Although Apple doesn’t make most of its utility software available separately–you have to reinstall OS X or copy an application from another Mac–it does have the entire history of AirPort firmware and utility software available for download. You can sort through that page to find the appropriate version. Click Load More Results at the bottom if you don’t see the version you need.
Also note that Apple is retro: the AirPort Extreme Card shown as the graphic on these pages was for sale from about 2003 to 2009 for late-generation PowerPC-based Macs.
Repartitioning a drive to remove a partition
L. Faye Russell had to set up separate Mavericks and Yosemite bootable partitions in order to deal with crashing programs in Yosemite. However, the Mac used a Fusion drive, and that resulted in an issue:
I would like to delete the Mavericks partition and expand the Yosemite partition to encompass the entire internal hard drive (i.e. return my hard drive to a single partition). However, the controls for doing this in Disk Utility are all unavailable.
Normally, if you use the GUID Partition Scheme to format a drive–it’s the default format for new Macs–you can create and resize partitions at will. A drive is a physical thing, while partitions are “soft” or “logical,” managed by the startup firmware (EFI) and operating system.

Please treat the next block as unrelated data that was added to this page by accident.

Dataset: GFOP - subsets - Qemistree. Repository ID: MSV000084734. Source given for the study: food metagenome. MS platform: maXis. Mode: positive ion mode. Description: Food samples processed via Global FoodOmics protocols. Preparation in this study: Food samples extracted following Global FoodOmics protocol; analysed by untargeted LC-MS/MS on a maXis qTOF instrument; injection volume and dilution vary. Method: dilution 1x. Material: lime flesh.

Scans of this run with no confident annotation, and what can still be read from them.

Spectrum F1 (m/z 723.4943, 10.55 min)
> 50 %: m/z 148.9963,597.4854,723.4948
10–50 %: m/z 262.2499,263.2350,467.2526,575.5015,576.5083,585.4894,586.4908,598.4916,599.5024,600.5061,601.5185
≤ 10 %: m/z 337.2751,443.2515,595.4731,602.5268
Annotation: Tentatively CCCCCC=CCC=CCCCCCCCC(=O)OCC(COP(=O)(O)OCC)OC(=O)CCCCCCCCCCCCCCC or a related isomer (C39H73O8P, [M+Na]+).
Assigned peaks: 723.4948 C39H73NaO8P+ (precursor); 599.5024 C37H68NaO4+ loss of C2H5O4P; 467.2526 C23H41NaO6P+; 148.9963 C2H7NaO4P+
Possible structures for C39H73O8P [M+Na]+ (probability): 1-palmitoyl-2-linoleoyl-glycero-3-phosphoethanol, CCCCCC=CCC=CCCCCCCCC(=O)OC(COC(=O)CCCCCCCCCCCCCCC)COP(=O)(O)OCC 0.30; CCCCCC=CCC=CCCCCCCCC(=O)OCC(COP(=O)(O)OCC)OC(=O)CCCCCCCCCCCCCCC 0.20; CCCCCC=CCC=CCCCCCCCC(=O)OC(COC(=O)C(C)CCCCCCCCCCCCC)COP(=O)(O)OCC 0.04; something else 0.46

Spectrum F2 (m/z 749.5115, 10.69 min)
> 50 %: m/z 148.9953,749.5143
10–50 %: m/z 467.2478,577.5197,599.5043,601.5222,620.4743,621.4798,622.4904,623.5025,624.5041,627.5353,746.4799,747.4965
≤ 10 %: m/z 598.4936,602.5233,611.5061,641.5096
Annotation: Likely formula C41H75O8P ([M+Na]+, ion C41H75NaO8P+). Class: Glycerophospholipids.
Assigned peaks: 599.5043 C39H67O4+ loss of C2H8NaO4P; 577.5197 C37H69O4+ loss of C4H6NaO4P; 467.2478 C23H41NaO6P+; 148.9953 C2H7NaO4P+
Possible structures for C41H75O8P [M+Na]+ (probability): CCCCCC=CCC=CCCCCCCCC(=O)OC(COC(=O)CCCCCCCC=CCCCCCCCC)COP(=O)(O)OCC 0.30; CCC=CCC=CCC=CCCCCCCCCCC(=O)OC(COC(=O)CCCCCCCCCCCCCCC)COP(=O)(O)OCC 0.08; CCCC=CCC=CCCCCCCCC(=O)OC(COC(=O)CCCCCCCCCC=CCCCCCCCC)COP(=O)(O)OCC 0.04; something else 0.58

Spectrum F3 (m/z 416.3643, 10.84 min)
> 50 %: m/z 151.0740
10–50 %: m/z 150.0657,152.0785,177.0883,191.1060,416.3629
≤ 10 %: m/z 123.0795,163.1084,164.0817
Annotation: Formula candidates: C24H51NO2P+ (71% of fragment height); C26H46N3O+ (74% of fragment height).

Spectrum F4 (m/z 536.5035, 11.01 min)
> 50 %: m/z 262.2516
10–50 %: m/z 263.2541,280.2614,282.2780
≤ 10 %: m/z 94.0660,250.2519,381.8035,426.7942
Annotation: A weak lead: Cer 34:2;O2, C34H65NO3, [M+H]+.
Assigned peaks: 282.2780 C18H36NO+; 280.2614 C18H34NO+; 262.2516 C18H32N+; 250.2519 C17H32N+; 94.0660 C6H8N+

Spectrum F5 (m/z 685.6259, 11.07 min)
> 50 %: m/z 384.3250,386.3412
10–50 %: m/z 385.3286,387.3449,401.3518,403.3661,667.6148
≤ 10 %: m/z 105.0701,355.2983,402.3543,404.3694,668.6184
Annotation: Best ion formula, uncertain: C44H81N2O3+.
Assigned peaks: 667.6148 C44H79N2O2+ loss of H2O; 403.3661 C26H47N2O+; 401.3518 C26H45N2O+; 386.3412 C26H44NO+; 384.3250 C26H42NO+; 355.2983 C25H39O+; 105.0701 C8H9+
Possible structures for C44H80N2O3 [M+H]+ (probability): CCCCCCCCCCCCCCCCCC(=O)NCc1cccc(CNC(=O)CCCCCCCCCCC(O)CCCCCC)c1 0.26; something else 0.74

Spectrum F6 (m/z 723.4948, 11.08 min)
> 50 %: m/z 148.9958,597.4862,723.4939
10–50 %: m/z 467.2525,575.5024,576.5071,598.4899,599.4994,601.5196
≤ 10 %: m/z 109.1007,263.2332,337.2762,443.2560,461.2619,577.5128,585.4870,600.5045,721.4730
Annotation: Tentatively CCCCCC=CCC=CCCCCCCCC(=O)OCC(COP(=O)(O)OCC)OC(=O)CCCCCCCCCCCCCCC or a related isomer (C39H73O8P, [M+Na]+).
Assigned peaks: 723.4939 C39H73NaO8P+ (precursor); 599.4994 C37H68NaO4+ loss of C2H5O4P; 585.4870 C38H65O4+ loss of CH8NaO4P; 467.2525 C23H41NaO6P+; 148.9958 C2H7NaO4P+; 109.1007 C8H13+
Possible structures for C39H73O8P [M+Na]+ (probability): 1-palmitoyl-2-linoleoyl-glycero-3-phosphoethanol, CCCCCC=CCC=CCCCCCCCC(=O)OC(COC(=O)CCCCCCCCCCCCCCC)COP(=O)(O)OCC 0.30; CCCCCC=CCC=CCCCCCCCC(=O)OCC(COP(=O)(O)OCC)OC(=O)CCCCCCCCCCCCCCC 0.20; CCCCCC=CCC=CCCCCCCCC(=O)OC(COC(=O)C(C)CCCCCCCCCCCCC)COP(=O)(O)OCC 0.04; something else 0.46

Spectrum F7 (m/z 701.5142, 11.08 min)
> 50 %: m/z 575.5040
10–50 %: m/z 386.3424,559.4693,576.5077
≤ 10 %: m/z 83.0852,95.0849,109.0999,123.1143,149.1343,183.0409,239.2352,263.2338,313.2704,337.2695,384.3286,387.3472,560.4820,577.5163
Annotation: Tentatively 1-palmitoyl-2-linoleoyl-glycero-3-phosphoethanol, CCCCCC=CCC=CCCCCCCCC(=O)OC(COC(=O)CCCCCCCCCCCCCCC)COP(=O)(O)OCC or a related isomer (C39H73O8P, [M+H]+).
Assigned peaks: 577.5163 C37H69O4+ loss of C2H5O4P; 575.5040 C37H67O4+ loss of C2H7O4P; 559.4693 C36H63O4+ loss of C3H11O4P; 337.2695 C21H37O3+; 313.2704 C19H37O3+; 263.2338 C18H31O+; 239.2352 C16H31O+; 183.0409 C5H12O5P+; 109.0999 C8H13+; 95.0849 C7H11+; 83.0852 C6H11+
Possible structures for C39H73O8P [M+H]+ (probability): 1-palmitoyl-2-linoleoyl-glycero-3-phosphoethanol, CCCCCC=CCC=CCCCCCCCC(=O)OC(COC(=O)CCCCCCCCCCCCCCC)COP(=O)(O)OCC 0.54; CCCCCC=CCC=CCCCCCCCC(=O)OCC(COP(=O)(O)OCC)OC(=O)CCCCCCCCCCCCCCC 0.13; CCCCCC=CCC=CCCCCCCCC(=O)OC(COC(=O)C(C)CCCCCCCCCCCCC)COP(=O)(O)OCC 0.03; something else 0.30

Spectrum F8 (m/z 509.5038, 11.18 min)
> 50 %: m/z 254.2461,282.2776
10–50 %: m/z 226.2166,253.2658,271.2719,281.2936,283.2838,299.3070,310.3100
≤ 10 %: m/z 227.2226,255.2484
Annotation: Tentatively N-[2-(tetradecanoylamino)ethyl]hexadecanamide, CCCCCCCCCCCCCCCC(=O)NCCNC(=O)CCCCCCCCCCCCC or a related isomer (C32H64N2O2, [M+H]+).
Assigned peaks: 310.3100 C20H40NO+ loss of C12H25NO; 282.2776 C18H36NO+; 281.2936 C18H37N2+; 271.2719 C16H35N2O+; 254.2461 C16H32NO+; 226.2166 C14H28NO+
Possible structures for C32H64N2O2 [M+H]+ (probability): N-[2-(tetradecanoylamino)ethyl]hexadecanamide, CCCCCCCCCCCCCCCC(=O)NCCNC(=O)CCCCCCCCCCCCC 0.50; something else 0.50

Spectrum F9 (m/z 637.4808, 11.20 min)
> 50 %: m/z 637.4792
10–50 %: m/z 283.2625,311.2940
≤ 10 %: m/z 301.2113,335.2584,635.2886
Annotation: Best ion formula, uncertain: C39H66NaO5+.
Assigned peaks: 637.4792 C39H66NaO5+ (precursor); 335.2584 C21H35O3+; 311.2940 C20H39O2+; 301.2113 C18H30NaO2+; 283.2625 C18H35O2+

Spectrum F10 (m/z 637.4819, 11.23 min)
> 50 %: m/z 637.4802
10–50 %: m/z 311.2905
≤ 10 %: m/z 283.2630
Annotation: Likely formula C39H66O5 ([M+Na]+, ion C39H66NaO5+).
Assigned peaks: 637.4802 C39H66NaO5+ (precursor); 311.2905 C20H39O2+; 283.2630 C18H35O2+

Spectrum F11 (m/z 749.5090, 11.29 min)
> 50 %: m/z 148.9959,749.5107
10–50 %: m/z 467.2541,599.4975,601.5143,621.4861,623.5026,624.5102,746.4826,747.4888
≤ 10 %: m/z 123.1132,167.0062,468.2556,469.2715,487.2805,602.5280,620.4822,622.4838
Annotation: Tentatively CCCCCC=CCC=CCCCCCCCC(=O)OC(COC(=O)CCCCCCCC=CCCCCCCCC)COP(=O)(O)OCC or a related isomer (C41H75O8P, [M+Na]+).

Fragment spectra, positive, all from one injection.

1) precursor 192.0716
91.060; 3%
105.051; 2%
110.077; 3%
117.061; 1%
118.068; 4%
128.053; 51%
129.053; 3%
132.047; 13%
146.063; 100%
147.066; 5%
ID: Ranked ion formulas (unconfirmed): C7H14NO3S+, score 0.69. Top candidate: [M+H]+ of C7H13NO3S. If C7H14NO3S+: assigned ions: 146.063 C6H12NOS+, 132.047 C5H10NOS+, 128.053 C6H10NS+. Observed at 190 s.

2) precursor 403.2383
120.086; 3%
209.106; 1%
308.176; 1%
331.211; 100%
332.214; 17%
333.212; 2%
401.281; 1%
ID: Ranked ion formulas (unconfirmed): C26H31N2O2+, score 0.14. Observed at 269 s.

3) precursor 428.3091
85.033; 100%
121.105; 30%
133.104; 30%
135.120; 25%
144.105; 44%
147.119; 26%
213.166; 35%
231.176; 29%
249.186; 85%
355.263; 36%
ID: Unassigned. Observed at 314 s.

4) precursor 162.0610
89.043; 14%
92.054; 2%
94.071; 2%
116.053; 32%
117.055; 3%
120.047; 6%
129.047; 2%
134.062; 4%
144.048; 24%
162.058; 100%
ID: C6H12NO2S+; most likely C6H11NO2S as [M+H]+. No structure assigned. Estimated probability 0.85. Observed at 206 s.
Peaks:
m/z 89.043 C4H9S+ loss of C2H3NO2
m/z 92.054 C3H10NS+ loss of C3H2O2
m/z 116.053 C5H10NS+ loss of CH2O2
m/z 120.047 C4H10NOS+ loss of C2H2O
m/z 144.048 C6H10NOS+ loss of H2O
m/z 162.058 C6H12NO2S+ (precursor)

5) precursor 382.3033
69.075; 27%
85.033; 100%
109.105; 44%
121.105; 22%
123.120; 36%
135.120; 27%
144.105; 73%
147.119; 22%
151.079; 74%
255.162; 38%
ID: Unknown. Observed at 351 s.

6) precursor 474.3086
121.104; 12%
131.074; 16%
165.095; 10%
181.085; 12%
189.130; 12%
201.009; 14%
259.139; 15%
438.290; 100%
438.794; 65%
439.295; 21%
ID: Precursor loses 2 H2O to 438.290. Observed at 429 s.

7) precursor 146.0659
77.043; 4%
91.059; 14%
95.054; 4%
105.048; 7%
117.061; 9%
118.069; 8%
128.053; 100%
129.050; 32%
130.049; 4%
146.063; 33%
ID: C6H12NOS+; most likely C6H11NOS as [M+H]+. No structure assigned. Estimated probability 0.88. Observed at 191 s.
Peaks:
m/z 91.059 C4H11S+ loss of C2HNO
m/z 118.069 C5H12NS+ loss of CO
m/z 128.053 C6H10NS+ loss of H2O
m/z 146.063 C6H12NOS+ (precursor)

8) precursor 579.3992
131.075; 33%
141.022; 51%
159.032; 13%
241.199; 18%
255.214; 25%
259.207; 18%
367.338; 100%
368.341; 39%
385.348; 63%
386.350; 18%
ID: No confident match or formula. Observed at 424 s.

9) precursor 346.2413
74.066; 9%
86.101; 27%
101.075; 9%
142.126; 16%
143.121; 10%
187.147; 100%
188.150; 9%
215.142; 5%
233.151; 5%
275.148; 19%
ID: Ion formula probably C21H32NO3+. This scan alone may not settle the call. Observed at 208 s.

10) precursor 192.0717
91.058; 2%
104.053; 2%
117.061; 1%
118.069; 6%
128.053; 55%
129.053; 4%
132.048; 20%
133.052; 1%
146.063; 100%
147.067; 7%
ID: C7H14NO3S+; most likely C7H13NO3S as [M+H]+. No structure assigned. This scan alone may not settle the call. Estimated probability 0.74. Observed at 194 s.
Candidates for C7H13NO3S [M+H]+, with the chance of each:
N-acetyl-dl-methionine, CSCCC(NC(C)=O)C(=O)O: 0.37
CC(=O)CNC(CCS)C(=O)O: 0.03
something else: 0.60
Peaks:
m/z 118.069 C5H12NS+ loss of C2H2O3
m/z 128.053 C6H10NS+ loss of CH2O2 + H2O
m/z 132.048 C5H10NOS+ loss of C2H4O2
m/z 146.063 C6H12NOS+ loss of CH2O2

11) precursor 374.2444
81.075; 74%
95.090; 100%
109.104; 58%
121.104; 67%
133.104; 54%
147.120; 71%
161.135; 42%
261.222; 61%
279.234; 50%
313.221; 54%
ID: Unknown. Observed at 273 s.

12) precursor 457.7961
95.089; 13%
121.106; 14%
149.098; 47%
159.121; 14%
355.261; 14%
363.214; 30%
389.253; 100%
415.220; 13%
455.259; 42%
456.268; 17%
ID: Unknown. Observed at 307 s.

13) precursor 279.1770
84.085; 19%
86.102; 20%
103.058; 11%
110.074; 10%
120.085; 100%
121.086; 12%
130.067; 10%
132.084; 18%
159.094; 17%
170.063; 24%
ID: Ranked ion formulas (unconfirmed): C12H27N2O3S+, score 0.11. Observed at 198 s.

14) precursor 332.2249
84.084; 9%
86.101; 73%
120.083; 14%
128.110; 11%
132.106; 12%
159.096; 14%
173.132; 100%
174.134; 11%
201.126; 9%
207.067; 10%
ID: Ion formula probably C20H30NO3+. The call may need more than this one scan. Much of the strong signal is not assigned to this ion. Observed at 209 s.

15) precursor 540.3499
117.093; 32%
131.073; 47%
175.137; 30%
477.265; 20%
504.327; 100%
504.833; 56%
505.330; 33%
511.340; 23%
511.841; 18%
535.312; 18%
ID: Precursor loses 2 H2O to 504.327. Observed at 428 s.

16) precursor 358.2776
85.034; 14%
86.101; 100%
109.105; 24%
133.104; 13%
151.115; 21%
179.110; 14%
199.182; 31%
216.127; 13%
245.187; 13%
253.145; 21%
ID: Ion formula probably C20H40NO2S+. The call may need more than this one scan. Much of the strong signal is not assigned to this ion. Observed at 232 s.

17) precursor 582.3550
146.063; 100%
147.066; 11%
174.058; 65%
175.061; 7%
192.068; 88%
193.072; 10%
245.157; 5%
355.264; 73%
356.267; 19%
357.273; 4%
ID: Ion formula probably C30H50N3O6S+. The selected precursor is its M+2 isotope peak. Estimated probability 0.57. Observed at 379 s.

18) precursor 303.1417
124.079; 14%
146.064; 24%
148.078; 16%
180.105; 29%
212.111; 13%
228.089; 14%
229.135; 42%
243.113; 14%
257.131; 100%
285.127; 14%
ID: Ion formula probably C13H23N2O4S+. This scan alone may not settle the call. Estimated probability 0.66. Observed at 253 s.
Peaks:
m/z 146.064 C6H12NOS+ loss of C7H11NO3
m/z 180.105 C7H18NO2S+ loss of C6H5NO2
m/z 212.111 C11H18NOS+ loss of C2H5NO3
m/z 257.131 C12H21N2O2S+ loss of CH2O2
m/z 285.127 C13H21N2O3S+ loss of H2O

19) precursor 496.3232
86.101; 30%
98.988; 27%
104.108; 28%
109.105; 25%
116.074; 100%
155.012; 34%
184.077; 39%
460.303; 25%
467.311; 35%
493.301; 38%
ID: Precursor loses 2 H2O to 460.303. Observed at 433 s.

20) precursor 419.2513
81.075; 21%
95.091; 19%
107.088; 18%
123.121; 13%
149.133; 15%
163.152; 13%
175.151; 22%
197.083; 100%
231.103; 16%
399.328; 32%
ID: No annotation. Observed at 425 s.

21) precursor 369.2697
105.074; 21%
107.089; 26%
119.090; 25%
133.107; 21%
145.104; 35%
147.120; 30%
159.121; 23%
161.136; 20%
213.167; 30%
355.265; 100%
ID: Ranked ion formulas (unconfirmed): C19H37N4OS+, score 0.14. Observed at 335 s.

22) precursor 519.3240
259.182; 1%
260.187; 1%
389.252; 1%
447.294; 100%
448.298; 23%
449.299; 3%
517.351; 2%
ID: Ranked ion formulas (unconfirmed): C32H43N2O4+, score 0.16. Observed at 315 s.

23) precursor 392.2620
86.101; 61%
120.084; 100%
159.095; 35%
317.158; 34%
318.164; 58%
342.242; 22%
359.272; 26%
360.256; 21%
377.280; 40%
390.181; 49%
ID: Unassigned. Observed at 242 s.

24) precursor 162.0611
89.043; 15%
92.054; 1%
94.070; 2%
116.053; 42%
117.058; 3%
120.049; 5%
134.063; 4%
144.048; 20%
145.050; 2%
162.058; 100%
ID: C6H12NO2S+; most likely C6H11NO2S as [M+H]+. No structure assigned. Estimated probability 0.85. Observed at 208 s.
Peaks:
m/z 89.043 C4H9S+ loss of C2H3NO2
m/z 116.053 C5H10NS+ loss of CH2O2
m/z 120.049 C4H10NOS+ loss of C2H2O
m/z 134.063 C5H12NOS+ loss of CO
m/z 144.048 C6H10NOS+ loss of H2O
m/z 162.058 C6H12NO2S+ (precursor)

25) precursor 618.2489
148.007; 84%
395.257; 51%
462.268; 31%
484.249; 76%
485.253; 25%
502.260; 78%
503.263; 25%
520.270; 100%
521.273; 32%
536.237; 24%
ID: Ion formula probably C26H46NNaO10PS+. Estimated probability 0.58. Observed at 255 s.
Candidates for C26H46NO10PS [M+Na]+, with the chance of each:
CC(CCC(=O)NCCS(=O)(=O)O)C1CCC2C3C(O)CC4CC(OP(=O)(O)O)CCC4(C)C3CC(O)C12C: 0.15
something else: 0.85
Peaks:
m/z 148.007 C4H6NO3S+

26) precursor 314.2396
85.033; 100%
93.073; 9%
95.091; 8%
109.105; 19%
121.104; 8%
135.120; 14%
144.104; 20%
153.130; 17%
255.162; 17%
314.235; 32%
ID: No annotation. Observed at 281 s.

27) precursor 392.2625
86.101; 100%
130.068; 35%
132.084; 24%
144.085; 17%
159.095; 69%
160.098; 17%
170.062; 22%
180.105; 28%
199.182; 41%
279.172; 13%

But Fusion is a finicky beast. For those who don’t have a Fusion drive, it’s a combination of fast SSD storage and a slower hard-disk. OS X automatically optimizes storage so that more frequently used files move to the SSD. This gives you some of the advantages of SSD, such as fast startup time, without the expensive of an SSD the size of your entire volume, nor having to manage moving files around yourself or fit the entire OS on your startup SSD volume.
Apple notes you can only create a single partition on a Fusion drive, and Disk Utility places this separate partition exclusively on the hard drive. Once created, Apple offers no advice, nor can I find anyone with advice to offer, on deleting the partition without fully erasing the drive. Since you have a Fusion system, you’d also want to be sure to initialize it via OS X Recovery, which can correctly restore the state.
A recent Mac 911 provides details on cloning and restoring an OS X volume. It’s tedious, but it would regain your lost storage.
Several readers have questions about Migration Assistant.